The rhetorical exhortations this week from the Obama administration and the Netanyahu administration in Israel have been notably unaligned, fulfilling fears that the new, right-leaning Israeli government may present additional difficulties for US foreign policy interests in the region. The dissonance between the two administrations' goals for Israeli-Palestinian peace is centered around both the concept of a two-state solution, as well as Israel's alleged disinclination to cease or reverse the "settlements" into areas designated for Palestinians.
Monday of this week, Israeli Foreign Minister Avigdor Lieberman gave a speech in Rome wherein he called for peace between Israelis and Palestinians; however, he did not mention or endorse a two-state solution that would give the Palestinians their own, autonomous state, the Financial Times reports.
Likewise, Lieberman's boss, Prime Minister Netanyahu, has yet to come out and explicitly support a two-state situation as well -- much to the chagrin of US officials. According to Times Online:
Mr Netanyahu has dismayed American, Arab and European officials by pointedly refusing to back Palestinian statehood since taking office on March 31. In his own speech to Aipac, sent via satellite link, he said: "We are prepared to resume peace negotiations without any delay and without any preconditions -- the sooner the better." Saeb Erekat, the senior Palestinian negotiator, however, criticised Mr Netanyahu's speech for its "vagueness" on core issues such as the status of Jerusalem and refugees, as well as its failure to commit to a two-state solution.
As such, the Obama administration sought to make it clear Tuesday, with respectful but strong statements, that revealed little patience for Israeli recalcitrance on these core issues. According to a press release, Vice President Biden, speaking to the leading Israel lobby the American Israel Public Affairs Committee (AIPAC) Tuesday, expressed the following hope for a viable plan, but warned against Israel's current and past attitudes towards the "settlements":
The Palestinian Authority must combat terror and incitement against Israel. The United States and its partners have provided funding and training for a reformed Palestinian security force, which has impressed everyone, including the Israeli security officers with its recent demonstrations of professionalism and effectiveness. We are right now seeking funds from Congress to expand this program. But Israel has to work towards a two-state solution. You're not going to like my saying this, but not build more settlements, dismantle existing outposts, and allow the Palestinians freedom of movement based on their first actions -- (applause) -- its access to economic opportunity and increased security responsibility. This is a "show me" deal -- not based on faith -- show me. Prime Minister Netanyahu has important ideas about how to achieve some of these objectives and we look forward to working with him to help develop them when he comes to visit.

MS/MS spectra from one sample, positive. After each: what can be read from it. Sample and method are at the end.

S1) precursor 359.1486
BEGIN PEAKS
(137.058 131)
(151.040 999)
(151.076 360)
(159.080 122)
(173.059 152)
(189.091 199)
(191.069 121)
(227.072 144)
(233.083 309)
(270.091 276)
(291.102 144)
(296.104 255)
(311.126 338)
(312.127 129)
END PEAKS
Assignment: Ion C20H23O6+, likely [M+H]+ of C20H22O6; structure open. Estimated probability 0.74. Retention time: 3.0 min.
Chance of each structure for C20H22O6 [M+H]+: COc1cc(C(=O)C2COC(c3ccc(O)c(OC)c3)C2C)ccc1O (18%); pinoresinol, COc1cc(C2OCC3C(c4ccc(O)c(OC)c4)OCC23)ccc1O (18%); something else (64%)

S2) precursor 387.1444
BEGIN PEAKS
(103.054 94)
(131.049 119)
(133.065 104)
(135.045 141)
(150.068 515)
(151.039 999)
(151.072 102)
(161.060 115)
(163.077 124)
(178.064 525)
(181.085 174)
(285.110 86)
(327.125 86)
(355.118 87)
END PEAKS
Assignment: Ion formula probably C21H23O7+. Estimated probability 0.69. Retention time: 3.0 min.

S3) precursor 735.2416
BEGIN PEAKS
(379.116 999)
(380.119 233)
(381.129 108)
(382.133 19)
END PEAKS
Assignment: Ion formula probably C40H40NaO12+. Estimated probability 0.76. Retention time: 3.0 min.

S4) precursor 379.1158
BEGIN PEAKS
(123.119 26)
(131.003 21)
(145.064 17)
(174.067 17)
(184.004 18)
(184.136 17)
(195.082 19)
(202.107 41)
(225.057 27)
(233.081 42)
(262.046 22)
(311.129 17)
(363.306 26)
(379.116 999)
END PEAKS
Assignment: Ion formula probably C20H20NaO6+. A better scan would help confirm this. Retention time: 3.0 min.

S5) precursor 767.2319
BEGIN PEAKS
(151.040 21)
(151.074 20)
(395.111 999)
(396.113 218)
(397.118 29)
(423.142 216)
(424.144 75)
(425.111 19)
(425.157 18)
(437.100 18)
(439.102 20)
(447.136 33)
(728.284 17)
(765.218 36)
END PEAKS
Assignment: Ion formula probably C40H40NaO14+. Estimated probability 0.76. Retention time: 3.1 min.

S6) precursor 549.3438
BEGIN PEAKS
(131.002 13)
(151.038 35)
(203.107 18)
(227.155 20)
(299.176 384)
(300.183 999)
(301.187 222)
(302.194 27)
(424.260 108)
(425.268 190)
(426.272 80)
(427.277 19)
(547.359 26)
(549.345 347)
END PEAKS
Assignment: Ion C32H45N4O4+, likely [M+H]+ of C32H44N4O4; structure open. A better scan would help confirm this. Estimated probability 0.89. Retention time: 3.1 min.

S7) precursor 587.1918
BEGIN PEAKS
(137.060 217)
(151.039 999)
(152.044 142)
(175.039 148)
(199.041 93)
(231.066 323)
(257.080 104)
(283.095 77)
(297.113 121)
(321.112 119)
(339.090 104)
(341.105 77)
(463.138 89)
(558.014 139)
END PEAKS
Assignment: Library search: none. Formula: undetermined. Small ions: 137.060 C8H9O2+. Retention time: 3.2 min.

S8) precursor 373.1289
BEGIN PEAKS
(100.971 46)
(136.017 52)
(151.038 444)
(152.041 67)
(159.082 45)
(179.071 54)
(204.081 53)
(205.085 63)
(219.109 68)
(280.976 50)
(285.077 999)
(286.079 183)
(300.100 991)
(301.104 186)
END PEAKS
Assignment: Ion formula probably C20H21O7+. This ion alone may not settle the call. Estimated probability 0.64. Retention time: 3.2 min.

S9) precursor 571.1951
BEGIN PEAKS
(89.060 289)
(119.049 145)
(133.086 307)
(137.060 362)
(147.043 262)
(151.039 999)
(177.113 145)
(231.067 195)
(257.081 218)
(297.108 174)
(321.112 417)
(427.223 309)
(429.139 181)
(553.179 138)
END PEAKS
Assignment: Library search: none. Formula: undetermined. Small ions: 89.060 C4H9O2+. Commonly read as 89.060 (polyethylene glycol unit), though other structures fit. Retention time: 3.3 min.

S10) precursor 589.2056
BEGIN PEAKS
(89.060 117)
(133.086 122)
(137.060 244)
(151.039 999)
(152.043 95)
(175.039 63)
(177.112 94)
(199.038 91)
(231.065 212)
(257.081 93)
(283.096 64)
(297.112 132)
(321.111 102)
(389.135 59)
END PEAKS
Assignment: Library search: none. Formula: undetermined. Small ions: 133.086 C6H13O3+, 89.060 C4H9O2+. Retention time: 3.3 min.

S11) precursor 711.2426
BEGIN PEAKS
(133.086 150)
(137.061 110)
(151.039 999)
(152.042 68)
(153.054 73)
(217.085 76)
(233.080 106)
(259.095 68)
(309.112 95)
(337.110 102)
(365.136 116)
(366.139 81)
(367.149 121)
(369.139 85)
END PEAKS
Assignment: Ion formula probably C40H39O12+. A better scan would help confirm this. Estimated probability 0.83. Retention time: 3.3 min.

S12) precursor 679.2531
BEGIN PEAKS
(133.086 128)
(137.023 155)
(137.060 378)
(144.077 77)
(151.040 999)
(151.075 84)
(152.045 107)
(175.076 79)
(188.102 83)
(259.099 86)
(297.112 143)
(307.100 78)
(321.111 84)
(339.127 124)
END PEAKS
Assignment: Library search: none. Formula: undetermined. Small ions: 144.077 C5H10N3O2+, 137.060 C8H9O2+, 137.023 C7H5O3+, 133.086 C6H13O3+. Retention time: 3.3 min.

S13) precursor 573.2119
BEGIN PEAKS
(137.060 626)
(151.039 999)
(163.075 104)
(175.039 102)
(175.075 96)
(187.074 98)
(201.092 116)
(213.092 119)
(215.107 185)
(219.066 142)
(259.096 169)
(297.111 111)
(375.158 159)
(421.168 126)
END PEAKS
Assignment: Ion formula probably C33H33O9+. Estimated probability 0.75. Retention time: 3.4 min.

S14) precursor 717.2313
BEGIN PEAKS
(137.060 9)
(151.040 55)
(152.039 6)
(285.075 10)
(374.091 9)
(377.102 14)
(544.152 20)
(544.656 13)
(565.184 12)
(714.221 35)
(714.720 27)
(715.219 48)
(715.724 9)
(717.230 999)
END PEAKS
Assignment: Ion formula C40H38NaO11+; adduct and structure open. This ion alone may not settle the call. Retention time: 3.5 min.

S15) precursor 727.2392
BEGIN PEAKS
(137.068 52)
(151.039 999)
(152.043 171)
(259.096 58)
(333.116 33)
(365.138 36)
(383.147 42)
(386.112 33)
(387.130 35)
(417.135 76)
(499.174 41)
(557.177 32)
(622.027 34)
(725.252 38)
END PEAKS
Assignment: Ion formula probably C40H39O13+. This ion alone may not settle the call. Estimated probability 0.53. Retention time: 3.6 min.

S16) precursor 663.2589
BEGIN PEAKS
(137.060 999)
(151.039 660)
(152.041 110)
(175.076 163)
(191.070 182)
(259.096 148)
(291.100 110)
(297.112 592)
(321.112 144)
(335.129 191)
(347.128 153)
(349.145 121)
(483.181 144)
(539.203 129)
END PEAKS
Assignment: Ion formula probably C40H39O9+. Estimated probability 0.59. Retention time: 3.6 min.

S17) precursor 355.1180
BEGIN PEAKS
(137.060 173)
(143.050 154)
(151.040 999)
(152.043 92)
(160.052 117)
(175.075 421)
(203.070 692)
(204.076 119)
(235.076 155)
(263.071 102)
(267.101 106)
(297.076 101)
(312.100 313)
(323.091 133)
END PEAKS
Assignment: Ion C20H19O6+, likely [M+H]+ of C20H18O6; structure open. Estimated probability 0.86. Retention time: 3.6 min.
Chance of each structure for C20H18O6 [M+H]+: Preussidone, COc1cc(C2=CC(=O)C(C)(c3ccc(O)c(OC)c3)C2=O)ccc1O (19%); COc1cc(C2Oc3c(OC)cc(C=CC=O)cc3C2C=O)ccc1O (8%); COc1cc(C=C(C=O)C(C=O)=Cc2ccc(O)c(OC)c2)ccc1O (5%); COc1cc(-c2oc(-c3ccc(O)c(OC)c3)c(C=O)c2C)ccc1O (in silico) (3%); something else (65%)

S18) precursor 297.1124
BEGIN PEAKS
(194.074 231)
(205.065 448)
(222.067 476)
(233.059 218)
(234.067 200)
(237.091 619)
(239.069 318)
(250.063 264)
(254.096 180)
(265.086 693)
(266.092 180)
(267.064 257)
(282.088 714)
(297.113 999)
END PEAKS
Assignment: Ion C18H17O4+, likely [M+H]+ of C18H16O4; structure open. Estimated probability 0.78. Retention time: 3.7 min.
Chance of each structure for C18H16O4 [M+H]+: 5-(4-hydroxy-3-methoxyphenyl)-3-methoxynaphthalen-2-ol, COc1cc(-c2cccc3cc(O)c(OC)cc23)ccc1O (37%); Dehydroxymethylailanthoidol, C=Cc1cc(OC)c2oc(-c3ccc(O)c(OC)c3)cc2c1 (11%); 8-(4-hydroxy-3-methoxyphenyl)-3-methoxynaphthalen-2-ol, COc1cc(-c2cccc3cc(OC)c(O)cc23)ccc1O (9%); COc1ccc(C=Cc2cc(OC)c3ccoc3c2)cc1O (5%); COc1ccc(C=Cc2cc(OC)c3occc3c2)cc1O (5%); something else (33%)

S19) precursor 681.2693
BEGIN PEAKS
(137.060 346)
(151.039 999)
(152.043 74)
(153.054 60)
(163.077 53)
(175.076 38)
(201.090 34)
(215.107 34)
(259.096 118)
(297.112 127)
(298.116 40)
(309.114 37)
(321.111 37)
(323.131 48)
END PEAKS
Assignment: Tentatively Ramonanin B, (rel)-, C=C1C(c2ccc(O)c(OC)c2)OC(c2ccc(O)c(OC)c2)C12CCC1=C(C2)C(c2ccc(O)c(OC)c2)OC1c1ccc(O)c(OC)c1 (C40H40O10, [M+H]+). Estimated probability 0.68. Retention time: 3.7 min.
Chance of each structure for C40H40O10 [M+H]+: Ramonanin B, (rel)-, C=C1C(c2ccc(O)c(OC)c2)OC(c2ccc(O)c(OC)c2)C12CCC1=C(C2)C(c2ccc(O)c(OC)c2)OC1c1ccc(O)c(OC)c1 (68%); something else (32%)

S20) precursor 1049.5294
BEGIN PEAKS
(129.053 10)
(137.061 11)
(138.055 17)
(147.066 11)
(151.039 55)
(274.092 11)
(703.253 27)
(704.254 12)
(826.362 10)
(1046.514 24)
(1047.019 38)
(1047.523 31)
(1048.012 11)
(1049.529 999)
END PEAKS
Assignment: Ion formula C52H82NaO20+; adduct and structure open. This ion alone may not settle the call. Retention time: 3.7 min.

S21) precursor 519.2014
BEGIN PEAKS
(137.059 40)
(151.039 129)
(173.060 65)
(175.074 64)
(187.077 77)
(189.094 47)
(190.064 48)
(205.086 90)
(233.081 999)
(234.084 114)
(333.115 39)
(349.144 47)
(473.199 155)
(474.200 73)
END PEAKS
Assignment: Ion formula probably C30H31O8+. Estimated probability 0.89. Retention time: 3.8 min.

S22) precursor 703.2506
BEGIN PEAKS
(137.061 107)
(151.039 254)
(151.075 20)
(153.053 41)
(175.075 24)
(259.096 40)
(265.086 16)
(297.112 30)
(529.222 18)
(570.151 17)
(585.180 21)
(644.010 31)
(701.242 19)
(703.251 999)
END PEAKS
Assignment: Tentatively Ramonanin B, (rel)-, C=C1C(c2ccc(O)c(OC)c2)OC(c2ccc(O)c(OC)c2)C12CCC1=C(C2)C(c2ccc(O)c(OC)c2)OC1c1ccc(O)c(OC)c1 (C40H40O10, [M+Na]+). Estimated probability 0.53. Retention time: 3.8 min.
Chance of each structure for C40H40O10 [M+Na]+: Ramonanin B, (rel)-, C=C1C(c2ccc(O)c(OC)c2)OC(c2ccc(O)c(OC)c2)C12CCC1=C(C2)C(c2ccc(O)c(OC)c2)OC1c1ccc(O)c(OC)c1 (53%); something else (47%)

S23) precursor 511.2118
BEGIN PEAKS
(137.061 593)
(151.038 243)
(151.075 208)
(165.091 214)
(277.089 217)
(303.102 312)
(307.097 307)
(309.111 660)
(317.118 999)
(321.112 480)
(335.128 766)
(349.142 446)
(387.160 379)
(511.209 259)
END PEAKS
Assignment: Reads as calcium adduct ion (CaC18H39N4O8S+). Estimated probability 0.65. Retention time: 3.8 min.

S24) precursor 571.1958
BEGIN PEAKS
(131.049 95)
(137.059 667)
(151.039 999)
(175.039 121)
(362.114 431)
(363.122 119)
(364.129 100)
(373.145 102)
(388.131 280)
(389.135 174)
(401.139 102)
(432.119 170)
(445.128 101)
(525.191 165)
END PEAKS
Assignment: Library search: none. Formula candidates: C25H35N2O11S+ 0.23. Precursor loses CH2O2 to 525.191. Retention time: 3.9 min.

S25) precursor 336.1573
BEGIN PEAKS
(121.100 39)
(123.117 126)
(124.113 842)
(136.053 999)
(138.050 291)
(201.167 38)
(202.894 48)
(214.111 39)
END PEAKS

Biden's remarks come a week after additional remarks from key players within the administration, including White House Chief of Staff Rahm Emanuel and National Security Advisor James Jones, that equally stressed the need for a two-state solution. According to Haaretz:
Gen. James Jones, national security adviser to President Barack Obama, told a European foreign minister a week ago that unlike the Bush administration, Obama will be "forceful" with Israel.
Meanwhile, White House Chief of Staff Rahm Emanuel told an AIPAC conference last night that two states for two peoples is the only solution the United States is committed to.
The new approach is regarded as a significant change from the Bush years, where critics insist that administration was far to supine in its policies towards Israel.